The order came after the girl’s mother, who is said to have a different relationship with the older relative, filed a complaint with the child protection services (KESB) in the canton of Bern.
The agency sent a letter to the grandmother asking her to stop publishing pictures and videos of the girl on online. But the grandmother responded by saying that she wouldn't be told what to do. She also stressed she was not posting naked pictures of the child.
When the grandmother continued to post pictures of the child online, the KESB threatened her with legal punishment if she refused to comply.
Such disputes over images of children on social media are increasingly common in Switzerland, according to KESB Bern.
In comments made to Swiss Sunday paper SonntagsZeitung, the agency’s president, Charlotte Christener, spoke of a “recognized problem”. She said it often arose when parents were fighting or when one parent demanded that the other parent delete online images of a child.
Meanwhile, KESB manager Patrick Fassbind said staff at the agency often came across online images of children during case assessments and sometimes had to force parents to remove them.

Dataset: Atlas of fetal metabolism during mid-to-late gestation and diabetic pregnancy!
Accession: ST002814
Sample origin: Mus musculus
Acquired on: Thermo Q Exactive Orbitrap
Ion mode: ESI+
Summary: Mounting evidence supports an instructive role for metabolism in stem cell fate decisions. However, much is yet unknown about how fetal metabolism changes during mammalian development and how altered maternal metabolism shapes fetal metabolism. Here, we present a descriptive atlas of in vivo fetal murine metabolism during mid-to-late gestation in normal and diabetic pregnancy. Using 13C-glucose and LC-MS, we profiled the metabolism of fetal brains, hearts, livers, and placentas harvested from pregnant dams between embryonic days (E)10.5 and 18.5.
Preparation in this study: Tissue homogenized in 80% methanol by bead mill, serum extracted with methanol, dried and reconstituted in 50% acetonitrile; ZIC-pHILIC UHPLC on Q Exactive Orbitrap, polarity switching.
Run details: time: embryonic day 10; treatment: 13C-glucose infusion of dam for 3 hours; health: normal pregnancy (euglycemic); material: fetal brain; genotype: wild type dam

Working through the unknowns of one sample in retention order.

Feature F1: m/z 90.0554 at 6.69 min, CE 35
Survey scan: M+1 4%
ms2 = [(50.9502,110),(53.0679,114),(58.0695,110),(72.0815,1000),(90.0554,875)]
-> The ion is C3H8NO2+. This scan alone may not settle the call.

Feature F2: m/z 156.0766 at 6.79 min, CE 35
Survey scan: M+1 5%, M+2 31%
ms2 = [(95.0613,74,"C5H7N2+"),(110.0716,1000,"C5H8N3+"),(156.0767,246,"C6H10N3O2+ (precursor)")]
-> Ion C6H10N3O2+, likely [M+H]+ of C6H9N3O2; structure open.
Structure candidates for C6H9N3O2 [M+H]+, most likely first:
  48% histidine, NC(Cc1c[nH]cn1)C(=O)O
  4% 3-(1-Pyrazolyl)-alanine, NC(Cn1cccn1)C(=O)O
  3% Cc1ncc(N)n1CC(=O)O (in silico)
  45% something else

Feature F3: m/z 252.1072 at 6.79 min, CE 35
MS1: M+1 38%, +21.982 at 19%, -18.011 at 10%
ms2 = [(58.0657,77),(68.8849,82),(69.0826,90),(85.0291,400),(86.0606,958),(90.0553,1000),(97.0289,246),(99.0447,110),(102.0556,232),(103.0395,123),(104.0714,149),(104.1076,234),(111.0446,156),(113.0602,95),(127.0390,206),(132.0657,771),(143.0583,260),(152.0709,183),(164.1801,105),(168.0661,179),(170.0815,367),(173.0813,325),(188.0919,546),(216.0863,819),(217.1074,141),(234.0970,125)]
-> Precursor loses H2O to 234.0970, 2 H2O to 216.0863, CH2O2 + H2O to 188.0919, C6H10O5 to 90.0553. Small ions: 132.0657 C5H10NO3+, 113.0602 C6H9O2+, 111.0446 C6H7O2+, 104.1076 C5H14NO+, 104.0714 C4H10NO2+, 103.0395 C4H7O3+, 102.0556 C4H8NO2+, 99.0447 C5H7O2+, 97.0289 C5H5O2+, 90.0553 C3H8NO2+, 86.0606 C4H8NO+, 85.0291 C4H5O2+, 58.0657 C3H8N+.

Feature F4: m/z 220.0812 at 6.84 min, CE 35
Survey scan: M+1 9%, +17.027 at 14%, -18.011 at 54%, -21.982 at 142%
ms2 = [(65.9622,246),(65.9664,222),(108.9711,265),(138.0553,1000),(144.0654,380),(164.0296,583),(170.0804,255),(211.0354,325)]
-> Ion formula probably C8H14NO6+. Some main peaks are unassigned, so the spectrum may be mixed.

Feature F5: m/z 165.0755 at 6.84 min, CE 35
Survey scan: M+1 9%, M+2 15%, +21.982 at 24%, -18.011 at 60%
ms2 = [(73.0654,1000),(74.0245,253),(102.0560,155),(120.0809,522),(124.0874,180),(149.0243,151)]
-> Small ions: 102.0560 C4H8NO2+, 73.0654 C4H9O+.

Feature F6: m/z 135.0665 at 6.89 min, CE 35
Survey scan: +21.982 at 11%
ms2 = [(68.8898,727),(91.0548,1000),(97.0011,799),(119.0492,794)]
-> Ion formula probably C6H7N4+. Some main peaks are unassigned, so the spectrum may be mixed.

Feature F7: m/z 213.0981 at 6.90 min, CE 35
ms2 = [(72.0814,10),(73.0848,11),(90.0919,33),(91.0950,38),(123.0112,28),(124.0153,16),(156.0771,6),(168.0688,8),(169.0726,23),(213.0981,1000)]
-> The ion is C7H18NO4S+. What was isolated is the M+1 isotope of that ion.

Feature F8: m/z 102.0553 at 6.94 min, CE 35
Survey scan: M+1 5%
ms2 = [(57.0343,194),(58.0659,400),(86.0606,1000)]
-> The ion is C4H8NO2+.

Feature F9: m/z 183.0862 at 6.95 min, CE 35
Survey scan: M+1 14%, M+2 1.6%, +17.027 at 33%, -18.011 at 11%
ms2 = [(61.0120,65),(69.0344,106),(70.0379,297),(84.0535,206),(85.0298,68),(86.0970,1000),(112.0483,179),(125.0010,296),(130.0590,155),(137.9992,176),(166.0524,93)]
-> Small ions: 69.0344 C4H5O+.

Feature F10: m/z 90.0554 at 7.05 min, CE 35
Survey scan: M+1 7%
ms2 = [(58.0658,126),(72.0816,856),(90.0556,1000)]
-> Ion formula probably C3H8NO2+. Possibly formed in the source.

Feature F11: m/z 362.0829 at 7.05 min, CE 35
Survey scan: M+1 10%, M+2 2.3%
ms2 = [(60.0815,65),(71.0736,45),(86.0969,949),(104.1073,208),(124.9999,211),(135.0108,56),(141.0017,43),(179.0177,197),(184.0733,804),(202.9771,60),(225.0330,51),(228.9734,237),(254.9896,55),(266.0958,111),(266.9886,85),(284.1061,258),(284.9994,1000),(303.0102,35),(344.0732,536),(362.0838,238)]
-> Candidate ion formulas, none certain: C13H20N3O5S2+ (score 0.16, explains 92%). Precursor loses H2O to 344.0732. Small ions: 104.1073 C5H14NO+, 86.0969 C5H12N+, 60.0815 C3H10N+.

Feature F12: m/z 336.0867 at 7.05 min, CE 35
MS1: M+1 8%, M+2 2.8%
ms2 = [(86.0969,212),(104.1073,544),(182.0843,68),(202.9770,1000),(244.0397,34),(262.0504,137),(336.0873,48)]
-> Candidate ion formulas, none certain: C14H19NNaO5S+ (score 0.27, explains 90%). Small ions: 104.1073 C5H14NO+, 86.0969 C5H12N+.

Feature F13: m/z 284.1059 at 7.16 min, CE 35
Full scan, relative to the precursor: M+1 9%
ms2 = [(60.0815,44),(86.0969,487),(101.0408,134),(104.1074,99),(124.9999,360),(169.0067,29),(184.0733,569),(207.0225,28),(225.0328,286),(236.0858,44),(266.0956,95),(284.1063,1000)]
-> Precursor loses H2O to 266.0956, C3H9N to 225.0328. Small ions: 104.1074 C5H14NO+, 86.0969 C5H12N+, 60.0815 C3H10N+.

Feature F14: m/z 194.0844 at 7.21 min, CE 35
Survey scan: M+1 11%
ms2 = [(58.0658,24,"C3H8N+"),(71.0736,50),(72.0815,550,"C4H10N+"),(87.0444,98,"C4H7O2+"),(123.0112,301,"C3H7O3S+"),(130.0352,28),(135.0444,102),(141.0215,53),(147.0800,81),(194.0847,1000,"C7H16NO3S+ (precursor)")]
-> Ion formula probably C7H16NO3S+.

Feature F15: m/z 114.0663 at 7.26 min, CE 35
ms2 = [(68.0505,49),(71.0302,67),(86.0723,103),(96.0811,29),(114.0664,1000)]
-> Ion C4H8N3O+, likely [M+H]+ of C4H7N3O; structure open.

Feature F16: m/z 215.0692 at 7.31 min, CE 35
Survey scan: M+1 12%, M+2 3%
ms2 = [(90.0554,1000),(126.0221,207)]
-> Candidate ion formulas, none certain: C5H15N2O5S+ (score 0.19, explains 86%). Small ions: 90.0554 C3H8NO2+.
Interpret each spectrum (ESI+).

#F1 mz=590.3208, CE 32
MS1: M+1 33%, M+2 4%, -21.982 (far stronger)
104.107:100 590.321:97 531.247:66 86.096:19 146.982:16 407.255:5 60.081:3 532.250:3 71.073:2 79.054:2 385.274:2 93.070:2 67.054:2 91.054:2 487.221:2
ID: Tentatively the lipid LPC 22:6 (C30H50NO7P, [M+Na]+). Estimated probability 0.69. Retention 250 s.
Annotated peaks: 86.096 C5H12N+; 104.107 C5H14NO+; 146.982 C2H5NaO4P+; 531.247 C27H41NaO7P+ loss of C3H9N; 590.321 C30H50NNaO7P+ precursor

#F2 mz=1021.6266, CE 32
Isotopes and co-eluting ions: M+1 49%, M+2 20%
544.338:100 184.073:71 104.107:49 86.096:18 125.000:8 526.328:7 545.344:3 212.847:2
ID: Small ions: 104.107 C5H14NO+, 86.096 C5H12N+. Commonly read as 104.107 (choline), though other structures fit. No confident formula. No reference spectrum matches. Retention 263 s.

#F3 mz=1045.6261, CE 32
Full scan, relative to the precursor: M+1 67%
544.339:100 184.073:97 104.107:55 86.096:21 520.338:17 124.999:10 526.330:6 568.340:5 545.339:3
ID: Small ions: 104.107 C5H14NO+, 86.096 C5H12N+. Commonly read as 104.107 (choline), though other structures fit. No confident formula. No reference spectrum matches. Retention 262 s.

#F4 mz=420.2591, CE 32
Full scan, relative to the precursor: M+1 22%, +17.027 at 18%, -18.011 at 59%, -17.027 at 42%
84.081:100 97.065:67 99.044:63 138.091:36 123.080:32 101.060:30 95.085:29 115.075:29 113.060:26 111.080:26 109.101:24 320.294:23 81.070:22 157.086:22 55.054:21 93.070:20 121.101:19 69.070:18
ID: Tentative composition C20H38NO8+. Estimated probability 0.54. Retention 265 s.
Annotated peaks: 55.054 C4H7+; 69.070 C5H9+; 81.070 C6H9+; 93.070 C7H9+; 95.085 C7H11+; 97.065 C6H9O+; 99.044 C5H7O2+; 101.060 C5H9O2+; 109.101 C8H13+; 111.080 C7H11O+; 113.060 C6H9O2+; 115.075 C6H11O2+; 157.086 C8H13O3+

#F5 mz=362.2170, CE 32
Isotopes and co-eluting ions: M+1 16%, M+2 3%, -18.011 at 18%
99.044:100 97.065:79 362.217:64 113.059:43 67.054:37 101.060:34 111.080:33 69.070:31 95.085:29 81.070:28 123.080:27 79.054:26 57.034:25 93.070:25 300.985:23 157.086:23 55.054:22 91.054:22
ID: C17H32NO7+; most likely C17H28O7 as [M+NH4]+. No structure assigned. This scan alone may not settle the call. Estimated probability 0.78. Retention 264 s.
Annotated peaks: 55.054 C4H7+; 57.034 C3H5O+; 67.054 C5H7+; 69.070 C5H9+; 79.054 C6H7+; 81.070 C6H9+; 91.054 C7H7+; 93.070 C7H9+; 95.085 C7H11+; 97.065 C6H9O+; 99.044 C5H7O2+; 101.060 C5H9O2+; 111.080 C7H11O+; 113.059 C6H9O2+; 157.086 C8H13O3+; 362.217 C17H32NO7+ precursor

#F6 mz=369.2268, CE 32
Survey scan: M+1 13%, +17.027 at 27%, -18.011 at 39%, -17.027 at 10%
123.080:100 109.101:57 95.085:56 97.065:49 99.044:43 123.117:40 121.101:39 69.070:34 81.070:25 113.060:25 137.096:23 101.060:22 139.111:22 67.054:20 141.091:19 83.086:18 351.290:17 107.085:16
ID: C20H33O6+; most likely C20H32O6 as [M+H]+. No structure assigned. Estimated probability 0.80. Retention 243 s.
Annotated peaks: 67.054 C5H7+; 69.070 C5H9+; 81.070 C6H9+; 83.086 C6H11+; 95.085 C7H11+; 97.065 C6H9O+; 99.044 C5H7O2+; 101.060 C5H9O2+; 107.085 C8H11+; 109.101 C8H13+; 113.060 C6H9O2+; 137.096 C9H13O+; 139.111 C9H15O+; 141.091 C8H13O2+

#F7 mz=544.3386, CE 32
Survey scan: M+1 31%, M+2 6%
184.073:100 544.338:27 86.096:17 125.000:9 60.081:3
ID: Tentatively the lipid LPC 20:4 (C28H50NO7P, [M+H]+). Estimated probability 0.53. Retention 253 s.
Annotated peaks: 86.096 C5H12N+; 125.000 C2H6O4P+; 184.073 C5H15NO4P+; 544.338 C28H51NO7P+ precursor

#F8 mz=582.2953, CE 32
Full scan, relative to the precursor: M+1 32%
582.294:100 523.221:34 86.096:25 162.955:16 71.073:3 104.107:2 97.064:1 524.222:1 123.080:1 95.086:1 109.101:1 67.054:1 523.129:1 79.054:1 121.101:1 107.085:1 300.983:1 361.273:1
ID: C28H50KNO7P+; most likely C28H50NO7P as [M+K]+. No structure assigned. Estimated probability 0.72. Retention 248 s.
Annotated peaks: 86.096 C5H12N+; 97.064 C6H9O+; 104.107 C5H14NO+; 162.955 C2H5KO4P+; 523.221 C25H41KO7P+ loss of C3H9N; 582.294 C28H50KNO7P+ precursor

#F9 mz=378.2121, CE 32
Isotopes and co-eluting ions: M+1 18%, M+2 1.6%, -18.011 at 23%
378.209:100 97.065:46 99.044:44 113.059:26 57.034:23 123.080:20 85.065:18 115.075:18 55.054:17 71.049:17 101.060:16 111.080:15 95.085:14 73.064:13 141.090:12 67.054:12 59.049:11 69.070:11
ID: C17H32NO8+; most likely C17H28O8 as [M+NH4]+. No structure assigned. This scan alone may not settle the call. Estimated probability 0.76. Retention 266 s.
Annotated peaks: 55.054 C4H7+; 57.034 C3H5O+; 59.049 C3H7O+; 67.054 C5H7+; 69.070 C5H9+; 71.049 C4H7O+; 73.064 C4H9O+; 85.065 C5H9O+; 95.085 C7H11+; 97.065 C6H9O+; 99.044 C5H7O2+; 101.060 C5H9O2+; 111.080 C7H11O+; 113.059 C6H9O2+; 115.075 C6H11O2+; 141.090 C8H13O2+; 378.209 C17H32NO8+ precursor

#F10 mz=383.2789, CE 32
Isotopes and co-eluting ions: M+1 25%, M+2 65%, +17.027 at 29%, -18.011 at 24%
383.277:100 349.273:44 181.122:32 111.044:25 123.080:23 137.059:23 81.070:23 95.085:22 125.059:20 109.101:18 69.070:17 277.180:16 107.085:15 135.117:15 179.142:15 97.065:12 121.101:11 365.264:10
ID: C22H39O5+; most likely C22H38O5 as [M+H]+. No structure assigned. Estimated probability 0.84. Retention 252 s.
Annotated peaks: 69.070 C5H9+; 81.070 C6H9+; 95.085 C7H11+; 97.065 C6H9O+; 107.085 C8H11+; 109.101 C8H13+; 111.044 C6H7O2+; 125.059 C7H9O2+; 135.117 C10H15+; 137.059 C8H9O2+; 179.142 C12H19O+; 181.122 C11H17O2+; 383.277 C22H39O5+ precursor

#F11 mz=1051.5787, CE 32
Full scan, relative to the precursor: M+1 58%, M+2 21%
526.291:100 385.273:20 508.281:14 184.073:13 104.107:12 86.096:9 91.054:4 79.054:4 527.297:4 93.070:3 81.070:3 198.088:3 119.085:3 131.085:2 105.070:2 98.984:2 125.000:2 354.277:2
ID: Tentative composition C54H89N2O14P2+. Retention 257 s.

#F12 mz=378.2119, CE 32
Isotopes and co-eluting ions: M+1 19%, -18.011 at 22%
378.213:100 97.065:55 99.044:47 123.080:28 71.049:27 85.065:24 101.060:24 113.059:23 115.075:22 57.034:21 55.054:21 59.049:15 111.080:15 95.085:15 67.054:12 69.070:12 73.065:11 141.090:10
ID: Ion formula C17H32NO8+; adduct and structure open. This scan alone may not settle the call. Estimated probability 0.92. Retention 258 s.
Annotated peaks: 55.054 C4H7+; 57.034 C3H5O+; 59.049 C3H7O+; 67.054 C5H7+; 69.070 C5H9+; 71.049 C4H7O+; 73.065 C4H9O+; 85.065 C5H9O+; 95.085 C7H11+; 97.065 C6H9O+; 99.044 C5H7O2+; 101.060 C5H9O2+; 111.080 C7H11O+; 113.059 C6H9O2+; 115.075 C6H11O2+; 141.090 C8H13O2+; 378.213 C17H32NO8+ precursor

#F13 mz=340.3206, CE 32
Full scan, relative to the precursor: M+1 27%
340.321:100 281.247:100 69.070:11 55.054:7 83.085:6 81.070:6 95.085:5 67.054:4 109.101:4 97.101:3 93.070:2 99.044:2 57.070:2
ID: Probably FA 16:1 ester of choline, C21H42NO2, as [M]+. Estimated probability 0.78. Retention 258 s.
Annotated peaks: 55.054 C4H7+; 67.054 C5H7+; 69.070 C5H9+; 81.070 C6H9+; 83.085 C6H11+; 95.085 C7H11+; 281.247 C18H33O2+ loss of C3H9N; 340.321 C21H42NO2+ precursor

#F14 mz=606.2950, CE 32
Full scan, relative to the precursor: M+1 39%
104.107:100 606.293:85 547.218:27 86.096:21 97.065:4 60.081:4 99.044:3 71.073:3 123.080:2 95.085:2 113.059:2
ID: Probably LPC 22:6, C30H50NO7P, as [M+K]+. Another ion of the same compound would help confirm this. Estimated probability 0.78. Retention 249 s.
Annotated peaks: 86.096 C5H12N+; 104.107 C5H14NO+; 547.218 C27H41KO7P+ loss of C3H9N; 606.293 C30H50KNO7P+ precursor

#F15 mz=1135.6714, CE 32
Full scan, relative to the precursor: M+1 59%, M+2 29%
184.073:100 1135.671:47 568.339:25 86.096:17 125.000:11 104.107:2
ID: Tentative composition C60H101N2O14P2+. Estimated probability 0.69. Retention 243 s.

'Photos of children leave digital traces'
Around 80 percent of children under the age of two have an online presence, according to internet security firm AGV.
One recent Swiss study found that publishing photos of children online constituted an infringement of personal rights and recommended that clearly identifiable images of young children should not be published online.
According to SonntagsZeitung, the current rule of thumb in Switzerland is that parents should ask children aged 14 and over for permission before publishing photos of them online . However, this is not covered by any existing laws.
Speaking to Swiss news site 20 Minuten, the head of Children Protection Switzerland, Yvonne Feri, said caution and common sense should prevail when it comes to posting photos.
But she said people should think carefully before posting photos where children’s faces are visible. “Photos leave traces online and could harm children later,” she said.